WASILLA - The Blood Bank of Alaska is closing its donation centers in Wasilla and Soldotna because of a lack of demand.
Spokesman David Large said statewide demand for blood has dropped 10 percent in the last five months, following a national trend.
"With the increase in people losing their jobs, and with it their insurance, people are doing less elective surgeries," he told the Mat-Su Valley Frontiersman.
He said leases at the two branches are up at the end of the year, so it doesn't make sense to renew.
Blood Bank of Alaska, which supplies blood to 25 health care facilities, has three other fixed donation centers - two in Anchorage and one in Fairbanks. The group also uses mobile clinics to gather donations from schools, businesses or areas away from a fixed center.
All donated blood is routed through one of two processing facilities, one in Fairbanks and one in Anchorage.
The Wasilla branch contributes 7 percent of the state's donations, and the Soldotna branch accounts for 5 percent. Large said the group will boost its mobile donation clinics in both Matanuska-Susitna Valley and the Kenai Peninsula, and supplies to hospitals should not be affected.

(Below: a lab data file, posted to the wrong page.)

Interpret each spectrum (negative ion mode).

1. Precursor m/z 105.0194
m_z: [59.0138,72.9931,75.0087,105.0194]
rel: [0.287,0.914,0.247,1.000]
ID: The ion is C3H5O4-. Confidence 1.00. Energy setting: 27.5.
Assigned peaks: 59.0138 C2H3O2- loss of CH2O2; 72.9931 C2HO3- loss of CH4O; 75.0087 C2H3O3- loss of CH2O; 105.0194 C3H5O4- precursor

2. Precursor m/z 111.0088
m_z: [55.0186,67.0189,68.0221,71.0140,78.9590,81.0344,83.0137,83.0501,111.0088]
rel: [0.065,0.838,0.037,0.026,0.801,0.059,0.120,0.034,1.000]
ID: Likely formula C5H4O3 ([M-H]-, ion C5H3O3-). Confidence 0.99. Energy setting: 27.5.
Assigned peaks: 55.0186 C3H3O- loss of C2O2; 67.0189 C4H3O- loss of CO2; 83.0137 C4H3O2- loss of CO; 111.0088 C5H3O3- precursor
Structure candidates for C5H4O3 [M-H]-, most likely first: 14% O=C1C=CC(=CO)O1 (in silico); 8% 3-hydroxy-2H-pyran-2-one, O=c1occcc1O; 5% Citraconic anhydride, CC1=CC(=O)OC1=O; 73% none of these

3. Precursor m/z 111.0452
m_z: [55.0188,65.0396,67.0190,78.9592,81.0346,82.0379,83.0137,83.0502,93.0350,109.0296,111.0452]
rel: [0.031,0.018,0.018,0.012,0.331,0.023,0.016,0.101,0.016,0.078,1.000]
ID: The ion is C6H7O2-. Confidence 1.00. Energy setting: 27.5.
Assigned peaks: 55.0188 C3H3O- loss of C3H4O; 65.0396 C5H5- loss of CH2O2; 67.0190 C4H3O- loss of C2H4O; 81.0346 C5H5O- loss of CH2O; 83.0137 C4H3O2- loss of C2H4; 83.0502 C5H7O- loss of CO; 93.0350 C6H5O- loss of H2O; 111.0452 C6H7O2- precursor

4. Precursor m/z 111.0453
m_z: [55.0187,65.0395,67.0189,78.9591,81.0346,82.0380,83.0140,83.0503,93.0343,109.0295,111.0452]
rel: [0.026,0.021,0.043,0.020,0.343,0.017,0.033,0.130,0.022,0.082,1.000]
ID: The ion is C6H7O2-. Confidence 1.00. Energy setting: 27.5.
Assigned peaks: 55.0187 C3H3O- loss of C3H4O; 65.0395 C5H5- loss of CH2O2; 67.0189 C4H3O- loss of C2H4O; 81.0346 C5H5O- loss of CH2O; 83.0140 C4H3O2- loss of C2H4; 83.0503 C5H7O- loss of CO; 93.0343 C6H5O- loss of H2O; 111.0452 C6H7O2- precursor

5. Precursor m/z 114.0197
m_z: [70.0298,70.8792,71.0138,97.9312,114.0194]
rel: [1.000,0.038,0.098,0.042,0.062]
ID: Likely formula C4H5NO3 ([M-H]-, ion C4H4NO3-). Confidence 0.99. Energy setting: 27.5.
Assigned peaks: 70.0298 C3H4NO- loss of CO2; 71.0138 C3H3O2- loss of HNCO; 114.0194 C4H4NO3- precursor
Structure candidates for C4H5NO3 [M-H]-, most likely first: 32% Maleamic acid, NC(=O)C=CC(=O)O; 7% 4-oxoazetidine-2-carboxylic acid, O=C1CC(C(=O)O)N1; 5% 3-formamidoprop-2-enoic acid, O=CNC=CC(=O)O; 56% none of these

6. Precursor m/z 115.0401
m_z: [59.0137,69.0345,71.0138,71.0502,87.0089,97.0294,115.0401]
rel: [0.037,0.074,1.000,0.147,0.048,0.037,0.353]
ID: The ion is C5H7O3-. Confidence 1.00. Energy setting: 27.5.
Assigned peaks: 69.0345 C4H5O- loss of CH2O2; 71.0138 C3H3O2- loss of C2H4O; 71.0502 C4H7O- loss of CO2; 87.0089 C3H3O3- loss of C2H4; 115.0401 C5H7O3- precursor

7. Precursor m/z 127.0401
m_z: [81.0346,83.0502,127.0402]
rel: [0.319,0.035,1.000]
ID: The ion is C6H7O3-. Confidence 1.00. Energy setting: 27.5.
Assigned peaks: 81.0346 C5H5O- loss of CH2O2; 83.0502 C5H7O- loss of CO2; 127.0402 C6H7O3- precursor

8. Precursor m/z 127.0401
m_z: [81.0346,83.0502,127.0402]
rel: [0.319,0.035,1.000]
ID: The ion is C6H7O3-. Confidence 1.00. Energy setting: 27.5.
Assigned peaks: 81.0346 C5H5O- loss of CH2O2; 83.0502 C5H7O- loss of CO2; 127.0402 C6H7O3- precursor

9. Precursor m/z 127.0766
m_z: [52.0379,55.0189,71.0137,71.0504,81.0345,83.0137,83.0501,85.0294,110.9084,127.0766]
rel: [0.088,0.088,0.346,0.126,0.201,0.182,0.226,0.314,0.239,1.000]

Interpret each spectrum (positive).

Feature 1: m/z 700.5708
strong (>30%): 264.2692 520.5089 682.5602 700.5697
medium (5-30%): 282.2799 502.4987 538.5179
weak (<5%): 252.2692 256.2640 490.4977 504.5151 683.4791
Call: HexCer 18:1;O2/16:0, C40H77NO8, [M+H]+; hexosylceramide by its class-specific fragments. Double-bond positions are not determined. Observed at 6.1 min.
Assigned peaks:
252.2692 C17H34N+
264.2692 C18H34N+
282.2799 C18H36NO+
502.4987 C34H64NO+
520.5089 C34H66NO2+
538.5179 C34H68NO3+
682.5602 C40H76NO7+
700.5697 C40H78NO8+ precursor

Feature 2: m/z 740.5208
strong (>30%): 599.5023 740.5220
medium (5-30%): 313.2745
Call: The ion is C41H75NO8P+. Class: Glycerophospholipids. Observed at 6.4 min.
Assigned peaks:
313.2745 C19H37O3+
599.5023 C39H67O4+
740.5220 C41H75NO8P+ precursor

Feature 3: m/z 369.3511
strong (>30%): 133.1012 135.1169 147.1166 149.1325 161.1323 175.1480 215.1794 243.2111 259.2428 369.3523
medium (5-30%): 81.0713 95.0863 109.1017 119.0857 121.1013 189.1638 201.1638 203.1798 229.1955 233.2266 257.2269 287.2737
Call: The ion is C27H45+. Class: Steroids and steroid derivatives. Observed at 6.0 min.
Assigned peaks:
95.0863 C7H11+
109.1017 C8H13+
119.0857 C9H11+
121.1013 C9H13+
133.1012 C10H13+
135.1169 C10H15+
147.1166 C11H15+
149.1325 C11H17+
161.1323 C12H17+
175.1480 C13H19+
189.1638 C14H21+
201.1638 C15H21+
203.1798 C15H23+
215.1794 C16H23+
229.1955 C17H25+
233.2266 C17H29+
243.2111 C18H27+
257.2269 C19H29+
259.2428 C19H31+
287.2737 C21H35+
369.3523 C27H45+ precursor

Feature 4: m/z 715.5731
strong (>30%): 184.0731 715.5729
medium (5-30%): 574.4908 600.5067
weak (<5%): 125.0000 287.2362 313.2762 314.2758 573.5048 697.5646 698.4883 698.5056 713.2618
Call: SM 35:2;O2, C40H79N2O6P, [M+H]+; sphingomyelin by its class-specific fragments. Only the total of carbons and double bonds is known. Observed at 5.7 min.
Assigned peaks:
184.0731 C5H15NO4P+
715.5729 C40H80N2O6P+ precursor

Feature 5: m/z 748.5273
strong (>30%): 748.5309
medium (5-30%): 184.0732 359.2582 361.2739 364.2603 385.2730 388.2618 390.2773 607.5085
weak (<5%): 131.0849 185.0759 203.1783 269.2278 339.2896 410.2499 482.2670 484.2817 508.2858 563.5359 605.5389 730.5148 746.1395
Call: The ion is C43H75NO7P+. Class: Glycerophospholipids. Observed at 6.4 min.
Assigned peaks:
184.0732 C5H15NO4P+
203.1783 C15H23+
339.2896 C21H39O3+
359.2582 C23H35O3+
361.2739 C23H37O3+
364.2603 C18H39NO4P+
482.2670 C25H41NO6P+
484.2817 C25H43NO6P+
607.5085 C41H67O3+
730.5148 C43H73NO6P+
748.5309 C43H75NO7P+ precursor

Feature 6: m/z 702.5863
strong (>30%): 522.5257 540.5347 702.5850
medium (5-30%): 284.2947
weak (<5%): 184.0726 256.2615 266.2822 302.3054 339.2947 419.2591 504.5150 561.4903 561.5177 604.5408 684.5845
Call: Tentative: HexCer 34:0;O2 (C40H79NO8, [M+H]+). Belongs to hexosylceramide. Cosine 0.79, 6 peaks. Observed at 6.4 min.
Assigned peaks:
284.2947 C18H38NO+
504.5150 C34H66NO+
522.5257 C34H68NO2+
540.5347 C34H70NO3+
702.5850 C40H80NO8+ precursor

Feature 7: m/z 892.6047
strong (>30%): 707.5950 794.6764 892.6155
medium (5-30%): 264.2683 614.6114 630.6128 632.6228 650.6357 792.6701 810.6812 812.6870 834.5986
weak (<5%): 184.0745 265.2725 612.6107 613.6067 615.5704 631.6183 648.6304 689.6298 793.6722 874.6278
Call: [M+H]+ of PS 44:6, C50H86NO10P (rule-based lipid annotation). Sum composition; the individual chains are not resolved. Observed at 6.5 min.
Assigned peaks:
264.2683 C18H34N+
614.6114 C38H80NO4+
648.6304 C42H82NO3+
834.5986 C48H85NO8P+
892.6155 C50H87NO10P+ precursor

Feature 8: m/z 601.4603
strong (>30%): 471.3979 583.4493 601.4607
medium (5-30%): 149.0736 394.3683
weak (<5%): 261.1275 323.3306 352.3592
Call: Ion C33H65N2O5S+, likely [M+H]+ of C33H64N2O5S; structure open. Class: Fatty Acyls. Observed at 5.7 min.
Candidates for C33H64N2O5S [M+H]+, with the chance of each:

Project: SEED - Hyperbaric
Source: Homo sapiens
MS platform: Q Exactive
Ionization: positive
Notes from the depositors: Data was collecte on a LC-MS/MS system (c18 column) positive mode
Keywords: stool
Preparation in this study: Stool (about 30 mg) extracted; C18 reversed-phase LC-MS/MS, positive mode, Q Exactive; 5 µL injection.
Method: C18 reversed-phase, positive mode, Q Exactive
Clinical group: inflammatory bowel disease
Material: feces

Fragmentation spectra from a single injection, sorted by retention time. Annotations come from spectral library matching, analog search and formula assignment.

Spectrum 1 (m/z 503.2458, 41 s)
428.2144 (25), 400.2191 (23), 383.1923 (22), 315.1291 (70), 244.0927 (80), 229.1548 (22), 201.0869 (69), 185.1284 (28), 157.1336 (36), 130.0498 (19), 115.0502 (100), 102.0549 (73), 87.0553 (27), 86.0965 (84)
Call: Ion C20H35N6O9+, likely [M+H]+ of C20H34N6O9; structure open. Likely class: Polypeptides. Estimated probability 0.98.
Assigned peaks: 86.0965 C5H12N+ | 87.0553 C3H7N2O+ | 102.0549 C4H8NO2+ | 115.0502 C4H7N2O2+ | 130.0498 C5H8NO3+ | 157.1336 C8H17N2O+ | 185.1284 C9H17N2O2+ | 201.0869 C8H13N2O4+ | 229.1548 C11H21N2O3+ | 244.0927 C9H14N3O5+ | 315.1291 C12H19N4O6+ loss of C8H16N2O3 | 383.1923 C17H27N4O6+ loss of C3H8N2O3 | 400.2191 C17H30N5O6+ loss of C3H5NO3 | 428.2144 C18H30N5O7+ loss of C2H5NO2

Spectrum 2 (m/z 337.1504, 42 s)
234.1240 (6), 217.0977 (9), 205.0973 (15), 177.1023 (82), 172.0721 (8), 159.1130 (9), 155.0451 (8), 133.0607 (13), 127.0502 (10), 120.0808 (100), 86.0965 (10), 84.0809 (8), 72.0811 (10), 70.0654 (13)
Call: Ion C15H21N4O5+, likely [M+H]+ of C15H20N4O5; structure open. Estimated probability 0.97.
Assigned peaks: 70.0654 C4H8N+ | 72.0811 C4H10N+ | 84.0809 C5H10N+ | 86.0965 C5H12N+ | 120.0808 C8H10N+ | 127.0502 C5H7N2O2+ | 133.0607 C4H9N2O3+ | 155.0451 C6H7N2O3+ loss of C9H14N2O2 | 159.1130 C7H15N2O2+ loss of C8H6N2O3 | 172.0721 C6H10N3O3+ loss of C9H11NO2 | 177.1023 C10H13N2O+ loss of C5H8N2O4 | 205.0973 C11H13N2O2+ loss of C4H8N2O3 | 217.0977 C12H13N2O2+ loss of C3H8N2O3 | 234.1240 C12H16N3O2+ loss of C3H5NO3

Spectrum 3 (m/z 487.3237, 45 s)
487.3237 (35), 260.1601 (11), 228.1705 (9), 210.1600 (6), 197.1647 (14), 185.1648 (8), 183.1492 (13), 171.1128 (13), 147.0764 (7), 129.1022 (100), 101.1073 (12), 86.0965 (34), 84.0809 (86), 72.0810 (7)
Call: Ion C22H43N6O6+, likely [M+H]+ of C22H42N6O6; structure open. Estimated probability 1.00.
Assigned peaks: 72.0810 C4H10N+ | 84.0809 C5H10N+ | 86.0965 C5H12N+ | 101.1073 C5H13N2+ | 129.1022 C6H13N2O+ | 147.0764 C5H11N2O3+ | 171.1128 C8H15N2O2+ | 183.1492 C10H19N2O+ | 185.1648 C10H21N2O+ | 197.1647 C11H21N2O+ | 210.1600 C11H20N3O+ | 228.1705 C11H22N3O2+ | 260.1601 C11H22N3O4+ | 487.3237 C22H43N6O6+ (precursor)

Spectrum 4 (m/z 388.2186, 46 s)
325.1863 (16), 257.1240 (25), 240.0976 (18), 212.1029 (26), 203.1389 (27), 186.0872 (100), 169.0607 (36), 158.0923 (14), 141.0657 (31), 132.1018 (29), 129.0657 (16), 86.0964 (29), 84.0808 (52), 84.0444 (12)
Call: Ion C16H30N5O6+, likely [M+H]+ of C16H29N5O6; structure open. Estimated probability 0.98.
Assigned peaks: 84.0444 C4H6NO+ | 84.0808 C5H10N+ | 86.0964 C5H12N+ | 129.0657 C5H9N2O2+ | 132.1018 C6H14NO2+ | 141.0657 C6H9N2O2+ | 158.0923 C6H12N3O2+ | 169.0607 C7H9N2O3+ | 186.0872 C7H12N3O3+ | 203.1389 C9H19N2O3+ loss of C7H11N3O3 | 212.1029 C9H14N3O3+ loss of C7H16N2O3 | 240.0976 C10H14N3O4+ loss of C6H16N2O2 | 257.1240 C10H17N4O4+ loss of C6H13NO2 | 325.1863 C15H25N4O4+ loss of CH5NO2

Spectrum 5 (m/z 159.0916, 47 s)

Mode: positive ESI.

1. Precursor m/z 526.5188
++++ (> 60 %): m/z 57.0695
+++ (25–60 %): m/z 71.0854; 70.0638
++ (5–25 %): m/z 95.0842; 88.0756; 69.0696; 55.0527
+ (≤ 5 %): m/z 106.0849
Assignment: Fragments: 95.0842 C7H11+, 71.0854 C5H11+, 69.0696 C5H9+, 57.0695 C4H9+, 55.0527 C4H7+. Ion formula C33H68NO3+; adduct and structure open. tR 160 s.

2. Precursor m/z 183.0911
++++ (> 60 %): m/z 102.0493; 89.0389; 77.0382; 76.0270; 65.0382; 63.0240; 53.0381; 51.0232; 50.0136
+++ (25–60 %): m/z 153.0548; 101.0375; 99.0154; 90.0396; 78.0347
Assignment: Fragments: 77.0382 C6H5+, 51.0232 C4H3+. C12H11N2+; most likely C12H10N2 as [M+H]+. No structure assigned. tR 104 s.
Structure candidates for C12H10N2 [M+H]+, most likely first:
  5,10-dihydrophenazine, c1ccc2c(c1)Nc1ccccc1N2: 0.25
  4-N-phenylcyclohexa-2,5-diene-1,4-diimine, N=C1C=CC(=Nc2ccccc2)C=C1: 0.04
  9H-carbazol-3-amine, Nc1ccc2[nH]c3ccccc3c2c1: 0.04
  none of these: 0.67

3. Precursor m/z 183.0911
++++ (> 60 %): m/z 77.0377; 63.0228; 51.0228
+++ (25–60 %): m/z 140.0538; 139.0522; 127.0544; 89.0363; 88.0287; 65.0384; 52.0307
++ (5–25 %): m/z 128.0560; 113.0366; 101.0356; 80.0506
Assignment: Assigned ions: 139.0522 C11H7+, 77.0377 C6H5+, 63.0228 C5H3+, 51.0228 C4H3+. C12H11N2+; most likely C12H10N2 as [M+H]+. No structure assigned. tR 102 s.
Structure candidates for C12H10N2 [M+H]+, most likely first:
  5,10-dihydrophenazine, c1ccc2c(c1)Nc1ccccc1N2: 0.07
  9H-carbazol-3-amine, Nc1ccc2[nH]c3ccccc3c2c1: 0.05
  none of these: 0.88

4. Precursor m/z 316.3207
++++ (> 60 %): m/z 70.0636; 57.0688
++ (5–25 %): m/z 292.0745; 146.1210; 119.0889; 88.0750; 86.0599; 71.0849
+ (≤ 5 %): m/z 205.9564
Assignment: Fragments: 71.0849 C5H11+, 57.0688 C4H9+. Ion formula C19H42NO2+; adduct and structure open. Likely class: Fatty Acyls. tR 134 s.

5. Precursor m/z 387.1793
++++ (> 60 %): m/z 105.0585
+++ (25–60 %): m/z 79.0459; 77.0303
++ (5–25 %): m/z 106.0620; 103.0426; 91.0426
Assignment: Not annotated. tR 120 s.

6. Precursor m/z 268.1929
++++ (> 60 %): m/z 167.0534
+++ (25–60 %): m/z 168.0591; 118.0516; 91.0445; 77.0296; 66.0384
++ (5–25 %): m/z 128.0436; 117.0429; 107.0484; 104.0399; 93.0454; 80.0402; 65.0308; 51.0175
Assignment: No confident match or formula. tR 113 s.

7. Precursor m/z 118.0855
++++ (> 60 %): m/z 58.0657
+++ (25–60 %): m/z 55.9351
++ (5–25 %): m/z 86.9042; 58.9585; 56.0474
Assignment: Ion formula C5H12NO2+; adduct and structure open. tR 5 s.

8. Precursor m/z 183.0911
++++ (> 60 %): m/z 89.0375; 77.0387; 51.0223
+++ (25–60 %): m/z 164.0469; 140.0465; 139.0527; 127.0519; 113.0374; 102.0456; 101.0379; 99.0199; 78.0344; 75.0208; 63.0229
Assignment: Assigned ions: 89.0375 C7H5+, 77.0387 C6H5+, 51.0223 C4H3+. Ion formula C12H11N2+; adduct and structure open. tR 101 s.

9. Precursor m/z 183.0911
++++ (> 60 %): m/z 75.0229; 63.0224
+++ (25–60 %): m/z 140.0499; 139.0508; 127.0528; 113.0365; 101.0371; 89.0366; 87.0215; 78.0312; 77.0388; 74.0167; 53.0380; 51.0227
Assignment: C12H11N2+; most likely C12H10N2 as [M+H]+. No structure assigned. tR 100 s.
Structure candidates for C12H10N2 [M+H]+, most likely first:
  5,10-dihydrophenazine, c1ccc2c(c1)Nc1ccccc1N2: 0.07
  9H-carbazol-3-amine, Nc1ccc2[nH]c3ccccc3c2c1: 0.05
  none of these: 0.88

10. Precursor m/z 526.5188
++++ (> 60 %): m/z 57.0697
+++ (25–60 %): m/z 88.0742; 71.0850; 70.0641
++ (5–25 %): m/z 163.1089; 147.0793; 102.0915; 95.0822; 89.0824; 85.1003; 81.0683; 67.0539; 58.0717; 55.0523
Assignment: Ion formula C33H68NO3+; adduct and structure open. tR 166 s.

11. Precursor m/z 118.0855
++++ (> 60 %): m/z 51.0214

Mat-Su Regional Medical Center gets its blood from processing facility in Anchorage, said Linda Olson, head of Infusion Services at the hospital.
"It shouldn't affect us," Olson said. "It would only make a difference if the supply of blood drastically decreased in the state."
But it will affect those who donate regularly in Soldotna and Wasilla.
Linda Shea donates blood every couple of months in Wasilla and has done so for many years. Now, she will have to wait for a mobile clinic because she avoids Anchorage at all costs.
"(Giving blood) is one of the easiest things we can do to save lives," Shea said. "But I'm not going to Anchorage."